The MR-S use a one-off harmonic drive set of Spirit built dampers. Hyperco springs (6k front/8k rear) assist the car around corners. The bushings in the rear arms have been swapped to full sphericals, and the car is equipped with front and rear Cusco reinforced stabilizers.
On track, the car sounded very much like a Honda. If you weren’t looking, you’d easily expect their to be an EK9 or FD2 out on track. That may be an obvious statement, as this car is equipped with a K24R engine.
The MR-S uses a staggered wheel and tire setup. Previously on a full set of TE37V (16 front/17 rear) with 20mm spacers at all four corners to fill the widebody, the setup was changed for this season. Now, the fronts were a pair of 17×8 +35 Hethel Toybox 48 wheels, more commonly found on the rear of Lotus Exige’s, are wrapped in 255/40/17 Advan A050. The rear were still TE37V, however now a much wider 18″ size with 295 series A050’s, a major improvement in rear grip.
The exposed width of the 295 Advan A050 gives an intimidating look from this angle.
The rear 5-lug conversion was pieced together using the front hubs from a ZZT Celica (5×100 PCD). Kyon says that since the hub bearing is the same as the MR-S, it is almost a bolt-on conversion. He opted to have the rear brake hats (which have been converted to a two-piece setup by BIOT) custom drilled to 5×100 instead of sourcing a new rear kit. BIOT is a shop in Tokyo that specializes in making 2-piece rotor kits in custom sizing.
From this angle you can see how Kyon integrated the wing stays to double as a diffuser mount.
With the rear cover off, we can get a glimpse at the K series engine tucked away behind the firewall.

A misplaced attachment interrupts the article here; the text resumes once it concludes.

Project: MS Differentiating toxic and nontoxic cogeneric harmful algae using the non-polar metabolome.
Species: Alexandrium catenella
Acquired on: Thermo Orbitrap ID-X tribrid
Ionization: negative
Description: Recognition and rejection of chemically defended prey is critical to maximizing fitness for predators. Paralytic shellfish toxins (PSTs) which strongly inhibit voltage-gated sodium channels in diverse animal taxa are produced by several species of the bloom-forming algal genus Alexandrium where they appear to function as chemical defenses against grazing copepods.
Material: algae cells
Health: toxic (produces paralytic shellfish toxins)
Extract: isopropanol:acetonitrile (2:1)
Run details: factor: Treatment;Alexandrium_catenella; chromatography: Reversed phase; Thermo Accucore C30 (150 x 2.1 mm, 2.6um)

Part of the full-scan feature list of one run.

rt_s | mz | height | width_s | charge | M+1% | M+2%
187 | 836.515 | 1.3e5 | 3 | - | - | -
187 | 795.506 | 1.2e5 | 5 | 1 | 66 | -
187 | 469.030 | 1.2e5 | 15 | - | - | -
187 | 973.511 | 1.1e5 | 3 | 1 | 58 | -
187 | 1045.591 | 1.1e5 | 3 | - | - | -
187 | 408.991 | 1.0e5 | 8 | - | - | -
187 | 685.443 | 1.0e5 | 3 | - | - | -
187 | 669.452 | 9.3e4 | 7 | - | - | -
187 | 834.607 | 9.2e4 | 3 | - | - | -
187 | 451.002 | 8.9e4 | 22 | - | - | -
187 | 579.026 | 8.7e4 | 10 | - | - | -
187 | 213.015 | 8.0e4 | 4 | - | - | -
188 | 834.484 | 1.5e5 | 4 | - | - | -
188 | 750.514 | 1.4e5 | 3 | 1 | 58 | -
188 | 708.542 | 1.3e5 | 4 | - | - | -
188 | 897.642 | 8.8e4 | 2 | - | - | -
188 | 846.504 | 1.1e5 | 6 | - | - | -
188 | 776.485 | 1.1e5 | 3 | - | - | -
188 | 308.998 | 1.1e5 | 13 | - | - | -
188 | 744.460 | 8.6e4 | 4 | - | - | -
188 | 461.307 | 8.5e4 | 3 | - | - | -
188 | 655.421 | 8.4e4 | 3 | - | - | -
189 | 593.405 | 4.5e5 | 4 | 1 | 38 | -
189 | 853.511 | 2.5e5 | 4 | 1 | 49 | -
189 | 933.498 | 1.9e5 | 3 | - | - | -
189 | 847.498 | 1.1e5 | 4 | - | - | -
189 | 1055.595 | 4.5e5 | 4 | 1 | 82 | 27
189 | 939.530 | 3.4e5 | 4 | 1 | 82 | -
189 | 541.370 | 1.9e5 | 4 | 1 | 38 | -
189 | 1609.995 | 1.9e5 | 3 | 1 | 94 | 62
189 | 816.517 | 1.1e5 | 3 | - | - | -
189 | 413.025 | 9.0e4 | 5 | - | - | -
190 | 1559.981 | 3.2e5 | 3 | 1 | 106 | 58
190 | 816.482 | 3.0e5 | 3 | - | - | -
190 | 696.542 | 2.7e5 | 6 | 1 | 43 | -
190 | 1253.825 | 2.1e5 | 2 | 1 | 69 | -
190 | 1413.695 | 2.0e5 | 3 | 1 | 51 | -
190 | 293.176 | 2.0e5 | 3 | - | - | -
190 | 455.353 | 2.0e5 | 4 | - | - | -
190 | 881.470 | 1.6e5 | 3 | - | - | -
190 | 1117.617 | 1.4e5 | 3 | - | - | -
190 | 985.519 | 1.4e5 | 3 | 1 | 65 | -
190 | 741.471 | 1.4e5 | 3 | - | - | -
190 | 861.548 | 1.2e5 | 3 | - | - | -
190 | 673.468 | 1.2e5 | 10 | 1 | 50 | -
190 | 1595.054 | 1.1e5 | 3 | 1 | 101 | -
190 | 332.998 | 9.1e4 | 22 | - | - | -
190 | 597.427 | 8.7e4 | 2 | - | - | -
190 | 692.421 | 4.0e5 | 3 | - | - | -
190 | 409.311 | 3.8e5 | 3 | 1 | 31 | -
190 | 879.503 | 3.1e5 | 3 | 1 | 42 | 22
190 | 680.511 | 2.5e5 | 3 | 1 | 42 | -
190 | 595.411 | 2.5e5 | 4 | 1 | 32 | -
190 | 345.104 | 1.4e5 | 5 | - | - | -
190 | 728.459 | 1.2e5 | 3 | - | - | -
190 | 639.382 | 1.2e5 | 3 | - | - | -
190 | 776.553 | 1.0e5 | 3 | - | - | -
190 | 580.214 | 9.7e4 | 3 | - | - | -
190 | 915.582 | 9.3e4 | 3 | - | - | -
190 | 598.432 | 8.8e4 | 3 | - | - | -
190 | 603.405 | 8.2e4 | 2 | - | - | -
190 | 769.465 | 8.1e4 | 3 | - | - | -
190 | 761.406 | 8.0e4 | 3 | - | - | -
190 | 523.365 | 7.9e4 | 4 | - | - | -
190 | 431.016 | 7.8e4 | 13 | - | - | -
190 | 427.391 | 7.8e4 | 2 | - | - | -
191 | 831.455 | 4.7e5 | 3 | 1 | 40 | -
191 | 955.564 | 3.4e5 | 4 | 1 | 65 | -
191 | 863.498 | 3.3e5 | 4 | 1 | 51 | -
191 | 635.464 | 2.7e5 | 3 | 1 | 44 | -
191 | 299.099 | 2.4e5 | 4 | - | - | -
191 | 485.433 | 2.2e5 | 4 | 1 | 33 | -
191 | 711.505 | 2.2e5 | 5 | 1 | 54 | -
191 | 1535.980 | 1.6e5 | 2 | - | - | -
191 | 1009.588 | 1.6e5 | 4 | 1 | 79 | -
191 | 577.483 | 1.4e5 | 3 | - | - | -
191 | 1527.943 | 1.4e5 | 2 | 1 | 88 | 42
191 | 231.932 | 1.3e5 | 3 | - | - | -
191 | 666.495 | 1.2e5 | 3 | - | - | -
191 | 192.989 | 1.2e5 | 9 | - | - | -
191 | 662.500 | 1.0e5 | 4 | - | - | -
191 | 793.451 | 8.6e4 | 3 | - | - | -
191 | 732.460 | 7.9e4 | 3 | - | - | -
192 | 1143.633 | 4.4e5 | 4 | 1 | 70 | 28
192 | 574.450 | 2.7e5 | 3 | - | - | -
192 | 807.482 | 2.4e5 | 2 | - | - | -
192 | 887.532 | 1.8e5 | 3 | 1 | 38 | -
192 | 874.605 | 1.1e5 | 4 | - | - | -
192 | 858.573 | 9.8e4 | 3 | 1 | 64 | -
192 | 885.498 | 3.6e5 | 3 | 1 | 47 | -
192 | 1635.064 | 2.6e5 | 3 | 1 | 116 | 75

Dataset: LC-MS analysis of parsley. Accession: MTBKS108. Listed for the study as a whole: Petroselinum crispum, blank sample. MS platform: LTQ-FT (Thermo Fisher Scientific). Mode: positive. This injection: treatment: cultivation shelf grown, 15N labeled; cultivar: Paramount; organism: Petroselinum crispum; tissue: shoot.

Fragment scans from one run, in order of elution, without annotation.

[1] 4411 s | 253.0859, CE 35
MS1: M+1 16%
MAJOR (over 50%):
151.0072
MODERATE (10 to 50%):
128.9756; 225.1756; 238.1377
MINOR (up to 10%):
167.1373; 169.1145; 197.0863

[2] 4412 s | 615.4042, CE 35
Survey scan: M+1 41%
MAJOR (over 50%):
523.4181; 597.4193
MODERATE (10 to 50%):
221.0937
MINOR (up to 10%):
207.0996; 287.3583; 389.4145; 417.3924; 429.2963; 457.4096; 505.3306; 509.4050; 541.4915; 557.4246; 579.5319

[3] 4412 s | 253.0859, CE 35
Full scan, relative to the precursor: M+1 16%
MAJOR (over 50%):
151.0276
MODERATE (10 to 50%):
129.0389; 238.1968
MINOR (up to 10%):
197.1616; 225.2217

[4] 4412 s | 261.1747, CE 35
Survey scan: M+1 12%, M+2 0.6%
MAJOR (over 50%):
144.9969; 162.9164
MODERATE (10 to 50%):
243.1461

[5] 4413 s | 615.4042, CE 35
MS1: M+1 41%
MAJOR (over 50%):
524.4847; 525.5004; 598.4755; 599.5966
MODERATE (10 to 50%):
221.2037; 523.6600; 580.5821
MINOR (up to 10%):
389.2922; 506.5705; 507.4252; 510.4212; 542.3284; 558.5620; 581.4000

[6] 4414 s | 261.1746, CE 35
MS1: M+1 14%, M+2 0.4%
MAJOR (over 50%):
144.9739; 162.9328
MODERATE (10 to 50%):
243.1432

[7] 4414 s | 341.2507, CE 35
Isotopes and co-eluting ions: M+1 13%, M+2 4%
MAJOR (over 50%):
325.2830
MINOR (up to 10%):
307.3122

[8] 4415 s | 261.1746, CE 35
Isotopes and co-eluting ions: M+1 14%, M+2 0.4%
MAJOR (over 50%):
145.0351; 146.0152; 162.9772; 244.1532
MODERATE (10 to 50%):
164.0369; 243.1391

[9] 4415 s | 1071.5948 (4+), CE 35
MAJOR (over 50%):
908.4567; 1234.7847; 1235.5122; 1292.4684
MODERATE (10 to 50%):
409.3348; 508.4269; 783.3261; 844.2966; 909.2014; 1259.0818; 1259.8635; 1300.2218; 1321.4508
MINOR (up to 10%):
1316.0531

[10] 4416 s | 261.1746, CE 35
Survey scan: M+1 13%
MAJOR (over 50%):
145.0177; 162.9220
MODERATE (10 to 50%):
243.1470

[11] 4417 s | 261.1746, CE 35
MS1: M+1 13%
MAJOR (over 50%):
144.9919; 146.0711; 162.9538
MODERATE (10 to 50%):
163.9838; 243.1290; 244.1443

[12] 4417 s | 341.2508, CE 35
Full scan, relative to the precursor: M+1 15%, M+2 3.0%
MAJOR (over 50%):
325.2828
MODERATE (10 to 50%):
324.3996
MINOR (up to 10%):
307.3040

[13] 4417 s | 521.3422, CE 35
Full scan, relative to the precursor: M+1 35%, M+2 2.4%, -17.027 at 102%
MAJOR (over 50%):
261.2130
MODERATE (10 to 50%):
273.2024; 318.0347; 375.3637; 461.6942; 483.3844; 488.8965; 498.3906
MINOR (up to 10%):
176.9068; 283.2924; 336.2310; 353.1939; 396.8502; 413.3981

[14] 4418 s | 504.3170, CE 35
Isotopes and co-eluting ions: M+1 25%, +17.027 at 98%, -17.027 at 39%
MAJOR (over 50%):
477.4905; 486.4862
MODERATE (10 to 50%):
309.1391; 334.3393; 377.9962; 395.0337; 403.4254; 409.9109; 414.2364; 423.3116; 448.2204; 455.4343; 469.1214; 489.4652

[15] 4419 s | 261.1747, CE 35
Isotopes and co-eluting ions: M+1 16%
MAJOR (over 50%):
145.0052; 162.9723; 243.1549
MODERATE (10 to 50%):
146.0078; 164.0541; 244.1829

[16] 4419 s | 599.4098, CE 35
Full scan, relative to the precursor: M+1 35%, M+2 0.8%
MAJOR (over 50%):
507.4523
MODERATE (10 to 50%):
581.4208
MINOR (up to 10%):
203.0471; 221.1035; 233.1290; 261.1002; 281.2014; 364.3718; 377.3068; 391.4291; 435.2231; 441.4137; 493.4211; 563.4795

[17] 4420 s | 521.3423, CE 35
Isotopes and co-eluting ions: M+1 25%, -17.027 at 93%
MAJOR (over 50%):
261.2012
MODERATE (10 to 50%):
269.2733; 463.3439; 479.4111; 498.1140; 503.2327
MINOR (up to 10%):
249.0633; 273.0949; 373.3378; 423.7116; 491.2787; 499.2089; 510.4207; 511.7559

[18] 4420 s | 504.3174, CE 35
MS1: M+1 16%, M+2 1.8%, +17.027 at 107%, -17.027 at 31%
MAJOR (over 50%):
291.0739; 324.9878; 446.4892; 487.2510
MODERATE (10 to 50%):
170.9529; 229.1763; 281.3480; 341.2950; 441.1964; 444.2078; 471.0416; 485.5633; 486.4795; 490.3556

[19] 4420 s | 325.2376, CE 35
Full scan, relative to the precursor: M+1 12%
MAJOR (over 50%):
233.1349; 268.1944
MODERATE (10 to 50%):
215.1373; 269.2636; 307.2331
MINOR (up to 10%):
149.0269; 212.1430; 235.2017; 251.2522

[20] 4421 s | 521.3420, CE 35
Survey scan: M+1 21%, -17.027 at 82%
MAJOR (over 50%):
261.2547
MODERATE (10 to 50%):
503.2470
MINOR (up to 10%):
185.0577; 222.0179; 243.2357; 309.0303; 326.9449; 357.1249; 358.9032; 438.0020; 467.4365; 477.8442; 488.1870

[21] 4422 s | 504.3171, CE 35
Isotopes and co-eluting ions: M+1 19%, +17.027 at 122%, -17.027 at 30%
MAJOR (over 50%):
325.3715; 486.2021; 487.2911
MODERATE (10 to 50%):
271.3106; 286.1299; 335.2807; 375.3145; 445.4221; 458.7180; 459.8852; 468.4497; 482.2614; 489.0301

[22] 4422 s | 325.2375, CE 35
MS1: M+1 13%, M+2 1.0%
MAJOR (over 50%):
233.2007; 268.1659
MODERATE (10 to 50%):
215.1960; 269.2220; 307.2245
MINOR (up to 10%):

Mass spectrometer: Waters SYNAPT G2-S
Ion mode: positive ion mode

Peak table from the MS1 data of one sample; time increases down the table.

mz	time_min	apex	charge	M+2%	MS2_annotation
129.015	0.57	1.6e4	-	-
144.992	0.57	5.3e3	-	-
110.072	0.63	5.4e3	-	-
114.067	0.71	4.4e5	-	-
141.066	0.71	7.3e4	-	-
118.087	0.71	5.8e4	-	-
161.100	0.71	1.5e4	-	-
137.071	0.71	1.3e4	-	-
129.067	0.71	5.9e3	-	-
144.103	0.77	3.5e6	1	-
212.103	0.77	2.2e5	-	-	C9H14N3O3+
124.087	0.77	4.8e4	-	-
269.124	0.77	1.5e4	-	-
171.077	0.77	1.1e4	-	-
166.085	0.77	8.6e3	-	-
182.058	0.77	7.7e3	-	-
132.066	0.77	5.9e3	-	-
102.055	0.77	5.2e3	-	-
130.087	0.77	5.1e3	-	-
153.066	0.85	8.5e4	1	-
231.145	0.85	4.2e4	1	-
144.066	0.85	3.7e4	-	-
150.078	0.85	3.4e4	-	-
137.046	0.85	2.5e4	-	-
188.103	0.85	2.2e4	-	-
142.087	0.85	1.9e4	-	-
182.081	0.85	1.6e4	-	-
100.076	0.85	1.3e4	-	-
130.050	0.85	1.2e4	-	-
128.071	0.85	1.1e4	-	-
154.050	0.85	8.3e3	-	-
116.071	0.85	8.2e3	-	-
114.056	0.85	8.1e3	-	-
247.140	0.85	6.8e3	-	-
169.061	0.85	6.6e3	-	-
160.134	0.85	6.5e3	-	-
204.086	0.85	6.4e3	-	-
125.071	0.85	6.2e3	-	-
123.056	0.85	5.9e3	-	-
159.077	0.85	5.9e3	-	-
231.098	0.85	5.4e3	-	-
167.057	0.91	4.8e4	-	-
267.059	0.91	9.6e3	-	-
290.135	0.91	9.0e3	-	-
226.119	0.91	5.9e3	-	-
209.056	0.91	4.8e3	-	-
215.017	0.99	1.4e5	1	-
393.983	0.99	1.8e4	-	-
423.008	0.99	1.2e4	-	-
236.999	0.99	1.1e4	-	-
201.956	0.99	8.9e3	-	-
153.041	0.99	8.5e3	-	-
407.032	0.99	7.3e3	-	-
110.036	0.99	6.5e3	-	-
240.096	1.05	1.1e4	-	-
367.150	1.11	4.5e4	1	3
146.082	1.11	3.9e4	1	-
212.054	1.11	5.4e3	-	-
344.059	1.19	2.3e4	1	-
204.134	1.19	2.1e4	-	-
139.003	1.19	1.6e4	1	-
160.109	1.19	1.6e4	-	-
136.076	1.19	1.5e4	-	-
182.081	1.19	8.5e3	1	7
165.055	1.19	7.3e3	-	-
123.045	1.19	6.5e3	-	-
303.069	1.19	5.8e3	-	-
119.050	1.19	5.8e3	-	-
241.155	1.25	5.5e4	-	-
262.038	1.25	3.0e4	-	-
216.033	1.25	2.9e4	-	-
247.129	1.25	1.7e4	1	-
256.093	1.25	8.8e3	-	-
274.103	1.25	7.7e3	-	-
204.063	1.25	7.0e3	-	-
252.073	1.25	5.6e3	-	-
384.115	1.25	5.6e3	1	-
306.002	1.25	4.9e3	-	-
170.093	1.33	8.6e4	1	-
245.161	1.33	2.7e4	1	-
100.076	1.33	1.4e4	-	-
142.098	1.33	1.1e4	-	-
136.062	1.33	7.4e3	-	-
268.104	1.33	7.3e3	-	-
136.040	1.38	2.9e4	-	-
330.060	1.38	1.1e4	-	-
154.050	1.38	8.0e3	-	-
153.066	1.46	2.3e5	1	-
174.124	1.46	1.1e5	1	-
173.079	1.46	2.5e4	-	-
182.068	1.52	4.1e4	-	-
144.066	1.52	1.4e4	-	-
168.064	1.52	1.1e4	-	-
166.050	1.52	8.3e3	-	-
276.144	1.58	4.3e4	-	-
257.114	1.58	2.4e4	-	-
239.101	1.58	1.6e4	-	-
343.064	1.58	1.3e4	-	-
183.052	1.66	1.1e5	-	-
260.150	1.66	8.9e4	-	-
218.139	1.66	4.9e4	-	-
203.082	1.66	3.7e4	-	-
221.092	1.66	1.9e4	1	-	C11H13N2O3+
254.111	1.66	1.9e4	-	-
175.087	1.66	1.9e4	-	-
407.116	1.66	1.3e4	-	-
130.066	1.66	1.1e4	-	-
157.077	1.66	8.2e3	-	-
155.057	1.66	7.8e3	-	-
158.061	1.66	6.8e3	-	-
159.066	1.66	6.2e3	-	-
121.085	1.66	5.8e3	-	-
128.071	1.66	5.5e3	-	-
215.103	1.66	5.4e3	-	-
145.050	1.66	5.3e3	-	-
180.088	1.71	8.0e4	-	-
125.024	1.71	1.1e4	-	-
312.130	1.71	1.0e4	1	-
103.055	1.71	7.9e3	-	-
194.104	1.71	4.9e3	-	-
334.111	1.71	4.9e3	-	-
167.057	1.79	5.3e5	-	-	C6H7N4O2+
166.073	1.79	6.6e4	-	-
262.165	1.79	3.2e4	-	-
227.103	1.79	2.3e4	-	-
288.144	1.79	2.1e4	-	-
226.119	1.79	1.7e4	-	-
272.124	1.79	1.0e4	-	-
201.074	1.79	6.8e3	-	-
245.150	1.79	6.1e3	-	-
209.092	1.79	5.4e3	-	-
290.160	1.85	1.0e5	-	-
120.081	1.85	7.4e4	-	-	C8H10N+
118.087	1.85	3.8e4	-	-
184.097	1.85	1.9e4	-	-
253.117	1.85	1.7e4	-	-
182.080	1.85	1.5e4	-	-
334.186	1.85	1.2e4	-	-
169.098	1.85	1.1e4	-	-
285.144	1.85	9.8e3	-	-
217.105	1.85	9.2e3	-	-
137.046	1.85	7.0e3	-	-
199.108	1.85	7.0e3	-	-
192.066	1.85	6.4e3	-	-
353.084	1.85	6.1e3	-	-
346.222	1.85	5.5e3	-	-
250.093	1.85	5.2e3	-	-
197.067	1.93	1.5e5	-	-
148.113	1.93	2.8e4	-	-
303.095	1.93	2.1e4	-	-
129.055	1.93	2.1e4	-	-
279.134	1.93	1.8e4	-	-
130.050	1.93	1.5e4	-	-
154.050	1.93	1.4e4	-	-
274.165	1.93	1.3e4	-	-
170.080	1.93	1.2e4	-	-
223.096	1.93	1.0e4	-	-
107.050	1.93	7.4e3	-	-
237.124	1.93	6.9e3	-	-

The K24R was built by Kyoto based engine shop Impact! – a shop that’s garnered quite a bit of attention recently in the time attack scene with their high-powered, reliable NA Honda builds (Sougo’s Orangeball DC5 K series is also built by Impact!). The engine puts out a healthy 300ps utilizing TODA 4 throttle intake manifold and most recently the addition of TODA VTEC Killer (A3) camshafts. You can read more on the build, and the deletion of VTEC on Impact!’s blog post here. Further modifications include TODA reinforced valve springs, and a titanium exhaust. TRD engine mounts hold the new motor in place securely. The transmission was sourced from an Integra Type R and is equipped with an Exedy hyper single clutch and ATS LSD. The MR-S is tuned with a Hondata K-Pro.
The Endless front brake kit peeking out behind the Hethel wheels. Due to the wet conditions, every driver had been overly cautious on track. Rightly so, one small slip up could end the season for these guys. Kyon compared his first wet laps to Shibata’s laps in the Arvou S2000 and calculated he was about 10 seconds off pace due to the conditions. This event was his first ever run at Tsukuba, outside of a simulation. Luckily the weather improved the next day and he was able to get a better idea of what he was capable of at the track. You can get a look at his fastest dry laps in this video here.
While the focus was placed on Tsukuba this season, in prior years, Kyon has driven a variety of other circuits including Fuji Speedway, Suzuka, Okayama, and several other circuits.
Kyon updates his personal Minkara blog often – we’ll be sure to check in throughout the off season to see the progress continue on this build. Looking forward to seeing this car in person again next year!